Only after I read this book I realised this year, 2015, is Kellendonk Year. I'm not sure anyone has told the anglophones; I don't think this man's work has been translated into English. But feel free to read on.
When I bought this book I didn't know anything about it other than that it rang a bell. Good enough reason; if I've heard of it it it must be a classic, mustn't it? And in hindsight it is even rather classical, with the author even having a year of his own and all that.
So what's the judgement? I liked it! I'm still pondering what it has told me, and that is a good thing. It is a tale of an unusual and initially very spread-out family; the father, his adult daughter who has left home to train as a physician, and his adult son who has become an art critic in New York. At the beginning of the book the daughter returns home; she seems to have a penchant for dating the wrong men, getting herself into trouble and returning to her father, who seems to have a tactic of convincing her she is of little worth, thereby keeping her close.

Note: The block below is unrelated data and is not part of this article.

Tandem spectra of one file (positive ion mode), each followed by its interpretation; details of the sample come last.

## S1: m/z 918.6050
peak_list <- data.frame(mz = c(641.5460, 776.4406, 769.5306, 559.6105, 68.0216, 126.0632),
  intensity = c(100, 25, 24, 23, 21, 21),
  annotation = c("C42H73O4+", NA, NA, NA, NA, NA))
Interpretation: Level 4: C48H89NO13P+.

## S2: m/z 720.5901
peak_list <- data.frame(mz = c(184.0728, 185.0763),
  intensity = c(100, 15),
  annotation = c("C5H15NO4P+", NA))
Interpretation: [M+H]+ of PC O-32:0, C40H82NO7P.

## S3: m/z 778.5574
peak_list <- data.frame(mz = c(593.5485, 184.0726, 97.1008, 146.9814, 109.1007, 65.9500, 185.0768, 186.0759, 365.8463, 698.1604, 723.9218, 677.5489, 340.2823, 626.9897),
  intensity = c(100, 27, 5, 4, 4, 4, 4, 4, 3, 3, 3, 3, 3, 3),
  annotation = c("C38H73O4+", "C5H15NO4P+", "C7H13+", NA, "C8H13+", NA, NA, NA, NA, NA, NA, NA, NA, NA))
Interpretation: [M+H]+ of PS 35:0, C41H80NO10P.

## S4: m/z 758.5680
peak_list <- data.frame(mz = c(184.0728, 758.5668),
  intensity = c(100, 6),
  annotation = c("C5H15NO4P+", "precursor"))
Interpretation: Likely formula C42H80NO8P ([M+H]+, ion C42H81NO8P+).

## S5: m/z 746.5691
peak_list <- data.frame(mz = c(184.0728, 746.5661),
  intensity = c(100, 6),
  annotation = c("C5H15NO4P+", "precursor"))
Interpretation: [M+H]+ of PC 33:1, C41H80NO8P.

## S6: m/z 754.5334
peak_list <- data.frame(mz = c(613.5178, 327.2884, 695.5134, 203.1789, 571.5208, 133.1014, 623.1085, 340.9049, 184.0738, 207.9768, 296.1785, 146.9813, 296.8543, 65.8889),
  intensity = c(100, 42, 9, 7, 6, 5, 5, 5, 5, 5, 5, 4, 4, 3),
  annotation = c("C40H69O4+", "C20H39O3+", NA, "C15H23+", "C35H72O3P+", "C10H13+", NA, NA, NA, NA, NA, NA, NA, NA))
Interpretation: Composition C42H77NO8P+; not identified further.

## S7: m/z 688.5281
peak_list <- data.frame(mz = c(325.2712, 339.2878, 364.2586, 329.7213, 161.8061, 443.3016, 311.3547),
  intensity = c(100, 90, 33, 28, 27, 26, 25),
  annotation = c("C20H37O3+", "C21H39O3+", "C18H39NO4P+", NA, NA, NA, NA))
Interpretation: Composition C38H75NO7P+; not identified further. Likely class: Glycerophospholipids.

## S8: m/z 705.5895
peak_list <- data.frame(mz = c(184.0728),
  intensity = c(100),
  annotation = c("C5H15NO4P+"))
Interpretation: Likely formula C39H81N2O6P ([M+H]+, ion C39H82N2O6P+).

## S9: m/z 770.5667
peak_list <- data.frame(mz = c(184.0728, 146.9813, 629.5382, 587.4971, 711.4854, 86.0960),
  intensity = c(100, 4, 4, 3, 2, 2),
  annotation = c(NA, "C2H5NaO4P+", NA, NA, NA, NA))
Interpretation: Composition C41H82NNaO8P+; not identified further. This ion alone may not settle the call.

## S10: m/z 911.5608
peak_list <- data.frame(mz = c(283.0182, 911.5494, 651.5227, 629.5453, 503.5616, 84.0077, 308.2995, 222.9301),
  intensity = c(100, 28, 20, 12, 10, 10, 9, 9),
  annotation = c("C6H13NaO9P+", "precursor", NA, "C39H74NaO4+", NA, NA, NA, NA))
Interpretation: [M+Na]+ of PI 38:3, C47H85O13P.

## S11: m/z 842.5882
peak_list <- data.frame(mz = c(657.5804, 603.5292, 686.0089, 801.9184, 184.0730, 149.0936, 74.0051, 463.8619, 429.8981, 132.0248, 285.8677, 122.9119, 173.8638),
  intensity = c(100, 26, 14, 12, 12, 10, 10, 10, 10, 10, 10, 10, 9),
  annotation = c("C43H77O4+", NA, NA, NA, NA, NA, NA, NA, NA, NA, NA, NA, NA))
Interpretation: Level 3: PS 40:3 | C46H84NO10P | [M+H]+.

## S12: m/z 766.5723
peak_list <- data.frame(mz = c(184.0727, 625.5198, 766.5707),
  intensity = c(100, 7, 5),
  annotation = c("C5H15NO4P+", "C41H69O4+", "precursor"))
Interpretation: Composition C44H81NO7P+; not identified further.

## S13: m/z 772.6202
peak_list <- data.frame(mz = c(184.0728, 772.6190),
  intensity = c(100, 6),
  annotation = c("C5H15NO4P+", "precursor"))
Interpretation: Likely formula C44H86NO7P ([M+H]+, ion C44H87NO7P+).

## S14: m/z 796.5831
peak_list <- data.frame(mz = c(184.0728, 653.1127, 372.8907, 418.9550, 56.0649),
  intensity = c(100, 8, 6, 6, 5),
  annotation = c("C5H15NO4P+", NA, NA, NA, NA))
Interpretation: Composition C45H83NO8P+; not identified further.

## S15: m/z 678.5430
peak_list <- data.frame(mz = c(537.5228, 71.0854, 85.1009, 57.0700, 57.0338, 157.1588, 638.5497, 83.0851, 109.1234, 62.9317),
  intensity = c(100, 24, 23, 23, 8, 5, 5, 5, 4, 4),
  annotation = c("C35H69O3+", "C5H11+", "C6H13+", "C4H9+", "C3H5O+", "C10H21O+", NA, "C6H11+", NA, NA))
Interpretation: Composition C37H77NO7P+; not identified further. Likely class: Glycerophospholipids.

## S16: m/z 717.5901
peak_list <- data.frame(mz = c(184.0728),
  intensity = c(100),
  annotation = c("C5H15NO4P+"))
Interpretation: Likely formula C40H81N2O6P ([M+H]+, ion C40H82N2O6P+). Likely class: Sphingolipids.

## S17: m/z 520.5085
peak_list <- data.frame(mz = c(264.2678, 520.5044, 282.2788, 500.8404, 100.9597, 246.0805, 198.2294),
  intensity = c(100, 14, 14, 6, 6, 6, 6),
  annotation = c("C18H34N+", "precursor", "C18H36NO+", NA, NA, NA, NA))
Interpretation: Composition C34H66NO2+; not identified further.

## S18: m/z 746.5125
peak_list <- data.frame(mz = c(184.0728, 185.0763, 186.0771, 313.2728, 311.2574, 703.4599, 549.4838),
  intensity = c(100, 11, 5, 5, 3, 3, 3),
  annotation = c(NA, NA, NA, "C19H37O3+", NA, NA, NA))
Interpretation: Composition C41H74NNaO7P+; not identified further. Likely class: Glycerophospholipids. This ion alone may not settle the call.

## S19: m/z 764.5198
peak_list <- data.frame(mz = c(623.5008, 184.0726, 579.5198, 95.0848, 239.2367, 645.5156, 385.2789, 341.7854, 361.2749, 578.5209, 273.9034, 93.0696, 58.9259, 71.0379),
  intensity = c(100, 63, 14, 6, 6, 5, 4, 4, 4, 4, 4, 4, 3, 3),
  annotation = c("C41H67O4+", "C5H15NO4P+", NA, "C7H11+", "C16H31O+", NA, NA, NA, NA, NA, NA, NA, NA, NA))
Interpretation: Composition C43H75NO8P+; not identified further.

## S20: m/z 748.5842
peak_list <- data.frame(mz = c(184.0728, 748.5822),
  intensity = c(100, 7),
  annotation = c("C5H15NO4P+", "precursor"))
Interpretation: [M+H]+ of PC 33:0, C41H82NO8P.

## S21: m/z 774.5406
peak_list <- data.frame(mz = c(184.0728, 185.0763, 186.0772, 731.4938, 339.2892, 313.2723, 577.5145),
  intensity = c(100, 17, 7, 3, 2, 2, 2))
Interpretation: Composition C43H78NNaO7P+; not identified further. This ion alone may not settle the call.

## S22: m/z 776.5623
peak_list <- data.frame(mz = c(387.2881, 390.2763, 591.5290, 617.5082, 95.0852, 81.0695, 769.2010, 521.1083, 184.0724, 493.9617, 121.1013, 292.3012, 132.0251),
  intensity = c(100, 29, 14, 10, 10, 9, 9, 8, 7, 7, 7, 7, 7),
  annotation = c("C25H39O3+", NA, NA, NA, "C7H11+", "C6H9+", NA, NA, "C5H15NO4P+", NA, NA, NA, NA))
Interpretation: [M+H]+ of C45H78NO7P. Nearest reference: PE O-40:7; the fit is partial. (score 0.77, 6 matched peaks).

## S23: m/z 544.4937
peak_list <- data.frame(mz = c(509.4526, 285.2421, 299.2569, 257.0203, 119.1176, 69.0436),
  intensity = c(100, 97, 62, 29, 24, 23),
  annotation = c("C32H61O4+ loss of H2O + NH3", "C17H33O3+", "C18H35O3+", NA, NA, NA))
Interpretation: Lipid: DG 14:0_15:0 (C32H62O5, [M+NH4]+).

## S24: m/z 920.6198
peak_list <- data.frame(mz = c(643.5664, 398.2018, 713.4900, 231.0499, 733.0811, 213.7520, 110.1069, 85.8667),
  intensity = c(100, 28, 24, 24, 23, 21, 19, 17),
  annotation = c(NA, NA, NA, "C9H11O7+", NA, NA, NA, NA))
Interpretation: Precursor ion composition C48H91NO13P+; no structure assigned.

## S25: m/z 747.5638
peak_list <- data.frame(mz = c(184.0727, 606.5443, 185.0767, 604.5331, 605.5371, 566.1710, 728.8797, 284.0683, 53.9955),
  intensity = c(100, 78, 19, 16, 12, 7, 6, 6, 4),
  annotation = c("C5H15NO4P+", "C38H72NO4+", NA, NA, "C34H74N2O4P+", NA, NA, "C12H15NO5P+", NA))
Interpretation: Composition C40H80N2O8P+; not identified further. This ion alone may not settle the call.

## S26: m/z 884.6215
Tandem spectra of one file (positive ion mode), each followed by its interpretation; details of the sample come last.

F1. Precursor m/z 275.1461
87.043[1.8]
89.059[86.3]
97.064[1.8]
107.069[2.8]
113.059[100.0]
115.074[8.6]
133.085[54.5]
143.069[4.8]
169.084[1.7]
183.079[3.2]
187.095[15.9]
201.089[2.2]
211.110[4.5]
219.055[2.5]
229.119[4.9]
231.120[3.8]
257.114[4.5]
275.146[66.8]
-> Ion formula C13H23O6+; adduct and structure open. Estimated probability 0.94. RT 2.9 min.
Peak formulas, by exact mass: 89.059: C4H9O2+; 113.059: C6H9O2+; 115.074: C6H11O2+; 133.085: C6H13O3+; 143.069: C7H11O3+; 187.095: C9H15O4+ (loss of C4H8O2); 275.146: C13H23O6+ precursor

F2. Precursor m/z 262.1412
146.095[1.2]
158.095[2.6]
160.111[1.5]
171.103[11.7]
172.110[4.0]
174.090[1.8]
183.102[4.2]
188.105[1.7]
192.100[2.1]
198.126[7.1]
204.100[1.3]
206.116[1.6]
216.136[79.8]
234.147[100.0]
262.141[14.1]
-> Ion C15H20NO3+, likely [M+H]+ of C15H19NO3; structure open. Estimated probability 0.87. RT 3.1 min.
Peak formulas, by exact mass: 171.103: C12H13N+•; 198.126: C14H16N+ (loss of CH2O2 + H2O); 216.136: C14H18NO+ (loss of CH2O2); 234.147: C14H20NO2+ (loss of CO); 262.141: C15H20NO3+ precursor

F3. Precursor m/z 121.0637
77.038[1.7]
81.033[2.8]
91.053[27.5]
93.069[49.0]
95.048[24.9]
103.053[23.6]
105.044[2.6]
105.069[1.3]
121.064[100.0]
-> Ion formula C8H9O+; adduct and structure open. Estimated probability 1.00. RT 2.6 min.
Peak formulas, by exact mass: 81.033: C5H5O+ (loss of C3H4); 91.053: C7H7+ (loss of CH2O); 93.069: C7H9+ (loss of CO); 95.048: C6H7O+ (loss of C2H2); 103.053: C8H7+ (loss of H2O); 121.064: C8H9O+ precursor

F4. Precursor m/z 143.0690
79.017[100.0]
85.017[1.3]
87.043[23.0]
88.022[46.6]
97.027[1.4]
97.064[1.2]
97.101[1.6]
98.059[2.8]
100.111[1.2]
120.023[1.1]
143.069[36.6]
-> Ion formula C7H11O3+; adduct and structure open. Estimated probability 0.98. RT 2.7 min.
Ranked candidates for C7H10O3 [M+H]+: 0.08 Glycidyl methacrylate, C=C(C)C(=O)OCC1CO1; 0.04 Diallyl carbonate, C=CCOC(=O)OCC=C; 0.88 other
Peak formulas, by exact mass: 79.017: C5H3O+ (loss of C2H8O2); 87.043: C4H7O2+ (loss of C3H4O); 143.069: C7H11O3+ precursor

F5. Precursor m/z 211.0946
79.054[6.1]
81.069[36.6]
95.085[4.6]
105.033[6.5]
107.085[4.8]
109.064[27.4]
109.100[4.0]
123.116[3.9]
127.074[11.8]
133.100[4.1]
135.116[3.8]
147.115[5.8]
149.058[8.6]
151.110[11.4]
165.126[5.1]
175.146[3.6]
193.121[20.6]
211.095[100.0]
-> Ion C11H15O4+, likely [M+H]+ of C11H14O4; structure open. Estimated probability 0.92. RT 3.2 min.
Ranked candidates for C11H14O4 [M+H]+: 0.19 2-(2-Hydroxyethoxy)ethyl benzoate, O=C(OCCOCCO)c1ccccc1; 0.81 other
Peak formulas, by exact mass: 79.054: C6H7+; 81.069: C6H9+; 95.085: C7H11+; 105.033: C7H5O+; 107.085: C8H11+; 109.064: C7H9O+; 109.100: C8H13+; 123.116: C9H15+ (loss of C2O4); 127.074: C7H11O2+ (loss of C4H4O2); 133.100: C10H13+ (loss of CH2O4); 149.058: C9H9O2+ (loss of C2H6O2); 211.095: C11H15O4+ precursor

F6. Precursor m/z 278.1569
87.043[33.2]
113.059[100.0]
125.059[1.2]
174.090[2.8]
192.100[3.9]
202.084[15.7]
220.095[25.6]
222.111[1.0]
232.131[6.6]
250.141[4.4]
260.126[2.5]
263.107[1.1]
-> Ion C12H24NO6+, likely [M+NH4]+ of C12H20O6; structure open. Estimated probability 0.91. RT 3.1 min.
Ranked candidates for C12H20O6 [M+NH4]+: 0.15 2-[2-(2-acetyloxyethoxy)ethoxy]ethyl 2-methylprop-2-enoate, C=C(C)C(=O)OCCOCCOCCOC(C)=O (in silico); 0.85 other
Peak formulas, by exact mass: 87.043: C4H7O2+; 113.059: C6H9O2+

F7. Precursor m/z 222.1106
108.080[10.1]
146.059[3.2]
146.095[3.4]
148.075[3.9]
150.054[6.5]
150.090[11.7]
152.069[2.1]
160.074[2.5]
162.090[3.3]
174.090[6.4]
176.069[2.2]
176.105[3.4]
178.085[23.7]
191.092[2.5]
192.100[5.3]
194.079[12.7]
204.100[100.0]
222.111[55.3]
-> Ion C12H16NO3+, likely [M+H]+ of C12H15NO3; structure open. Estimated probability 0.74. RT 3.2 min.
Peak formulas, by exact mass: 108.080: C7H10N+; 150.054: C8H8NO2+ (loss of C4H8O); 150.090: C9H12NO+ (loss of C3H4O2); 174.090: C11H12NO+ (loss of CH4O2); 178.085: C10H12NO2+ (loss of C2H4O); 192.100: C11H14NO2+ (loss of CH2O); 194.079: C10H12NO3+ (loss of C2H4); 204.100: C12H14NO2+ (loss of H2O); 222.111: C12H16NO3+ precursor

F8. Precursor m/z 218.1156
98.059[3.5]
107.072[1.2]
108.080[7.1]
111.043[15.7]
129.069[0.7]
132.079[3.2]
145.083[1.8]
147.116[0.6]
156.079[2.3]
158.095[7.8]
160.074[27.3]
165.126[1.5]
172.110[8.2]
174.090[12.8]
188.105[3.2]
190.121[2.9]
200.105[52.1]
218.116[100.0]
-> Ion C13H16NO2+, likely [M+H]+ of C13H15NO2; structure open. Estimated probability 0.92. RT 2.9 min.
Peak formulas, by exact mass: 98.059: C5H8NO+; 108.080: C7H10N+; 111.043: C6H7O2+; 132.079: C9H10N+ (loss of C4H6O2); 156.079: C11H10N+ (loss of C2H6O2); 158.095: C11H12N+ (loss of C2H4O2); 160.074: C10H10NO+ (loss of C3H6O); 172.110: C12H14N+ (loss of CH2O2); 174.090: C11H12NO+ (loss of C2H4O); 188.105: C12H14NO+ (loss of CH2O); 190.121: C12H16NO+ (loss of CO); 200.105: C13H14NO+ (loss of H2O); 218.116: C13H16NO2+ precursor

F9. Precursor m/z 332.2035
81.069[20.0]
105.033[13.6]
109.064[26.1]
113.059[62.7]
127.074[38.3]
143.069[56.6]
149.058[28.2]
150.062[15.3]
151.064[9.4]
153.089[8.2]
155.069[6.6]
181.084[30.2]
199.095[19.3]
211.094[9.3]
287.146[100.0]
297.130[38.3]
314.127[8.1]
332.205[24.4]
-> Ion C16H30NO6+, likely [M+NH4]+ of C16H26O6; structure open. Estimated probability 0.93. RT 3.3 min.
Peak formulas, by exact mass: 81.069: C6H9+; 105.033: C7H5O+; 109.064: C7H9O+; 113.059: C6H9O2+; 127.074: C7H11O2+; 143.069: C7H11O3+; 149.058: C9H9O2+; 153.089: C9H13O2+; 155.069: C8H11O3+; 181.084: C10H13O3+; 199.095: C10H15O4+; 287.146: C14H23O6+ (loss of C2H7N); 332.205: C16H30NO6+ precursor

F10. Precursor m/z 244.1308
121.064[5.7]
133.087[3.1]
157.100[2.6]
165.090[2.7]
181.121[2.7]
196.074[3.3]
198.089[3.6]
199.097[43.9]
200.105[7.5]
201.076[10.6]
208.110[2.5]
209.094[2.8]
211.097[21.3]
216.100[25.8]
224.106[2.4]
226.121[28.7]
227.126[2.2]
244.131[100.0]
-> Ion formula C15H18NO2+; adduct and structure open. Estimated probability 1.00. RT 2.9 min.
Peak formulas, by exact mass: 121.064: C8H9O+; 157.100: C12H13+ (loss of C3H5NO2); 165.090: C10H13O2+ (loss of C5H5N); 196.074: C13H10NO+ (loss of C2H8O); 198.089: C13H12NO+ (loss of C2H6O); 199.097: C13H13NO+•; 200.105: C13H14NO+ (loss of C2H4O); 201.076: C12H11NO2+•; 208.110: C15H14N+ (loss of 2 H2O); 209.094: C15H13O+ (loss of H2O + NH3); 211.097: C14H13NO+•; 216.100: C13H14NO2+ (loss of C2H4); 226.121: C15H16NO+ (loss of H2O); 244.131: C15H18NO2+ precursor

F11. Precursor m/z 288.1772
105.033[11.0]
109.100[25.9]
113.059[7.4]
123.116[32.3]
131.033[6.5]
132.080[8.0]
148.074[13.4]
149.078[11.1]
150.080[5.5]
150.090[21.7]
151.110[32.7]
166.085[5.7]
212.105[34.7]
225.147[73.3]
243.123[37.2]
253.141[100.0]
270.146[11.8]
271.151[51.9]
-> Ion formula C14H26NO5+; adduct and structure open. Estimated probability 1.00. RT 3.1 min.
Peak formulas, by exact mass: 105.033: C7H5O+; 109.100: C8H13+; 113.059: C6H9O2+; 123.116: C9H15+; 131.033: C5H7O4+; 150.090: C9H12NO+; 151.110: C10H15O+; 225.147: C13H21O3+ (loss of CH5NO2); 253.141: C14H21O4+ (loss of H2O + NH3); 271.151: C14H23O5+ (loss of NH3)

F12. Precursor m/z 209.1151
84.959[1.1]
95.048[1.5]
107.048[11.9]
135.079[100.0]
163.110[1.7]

Later on, the son comes home too; he had a boyfriend who was a gigolo, in New York, in the eighties. Does it surprise anyone he contracts a disease? The medical costs inspire the son to start some dodgy speculative trade in art in order to make an easy buck. Later on, his boyfriend dies, and the ground gets a bit too hot under his feet, so he comes back too. He isn't that warmly welcomed back.
The book explores (at least) the place in the world we have if we let go of the traditional anchors like reproduction and religion. One has to find one's own way. Money, love, art and charity are all being weighed in a style I found pleasant.
So why is 2015 Kellendonk year? He died 25 years ago, of AIDS. This book was his last. Now is the time to reflect on this way too short career, and on how this book is still relevant in our day. I think the main question has not lost any of its validity!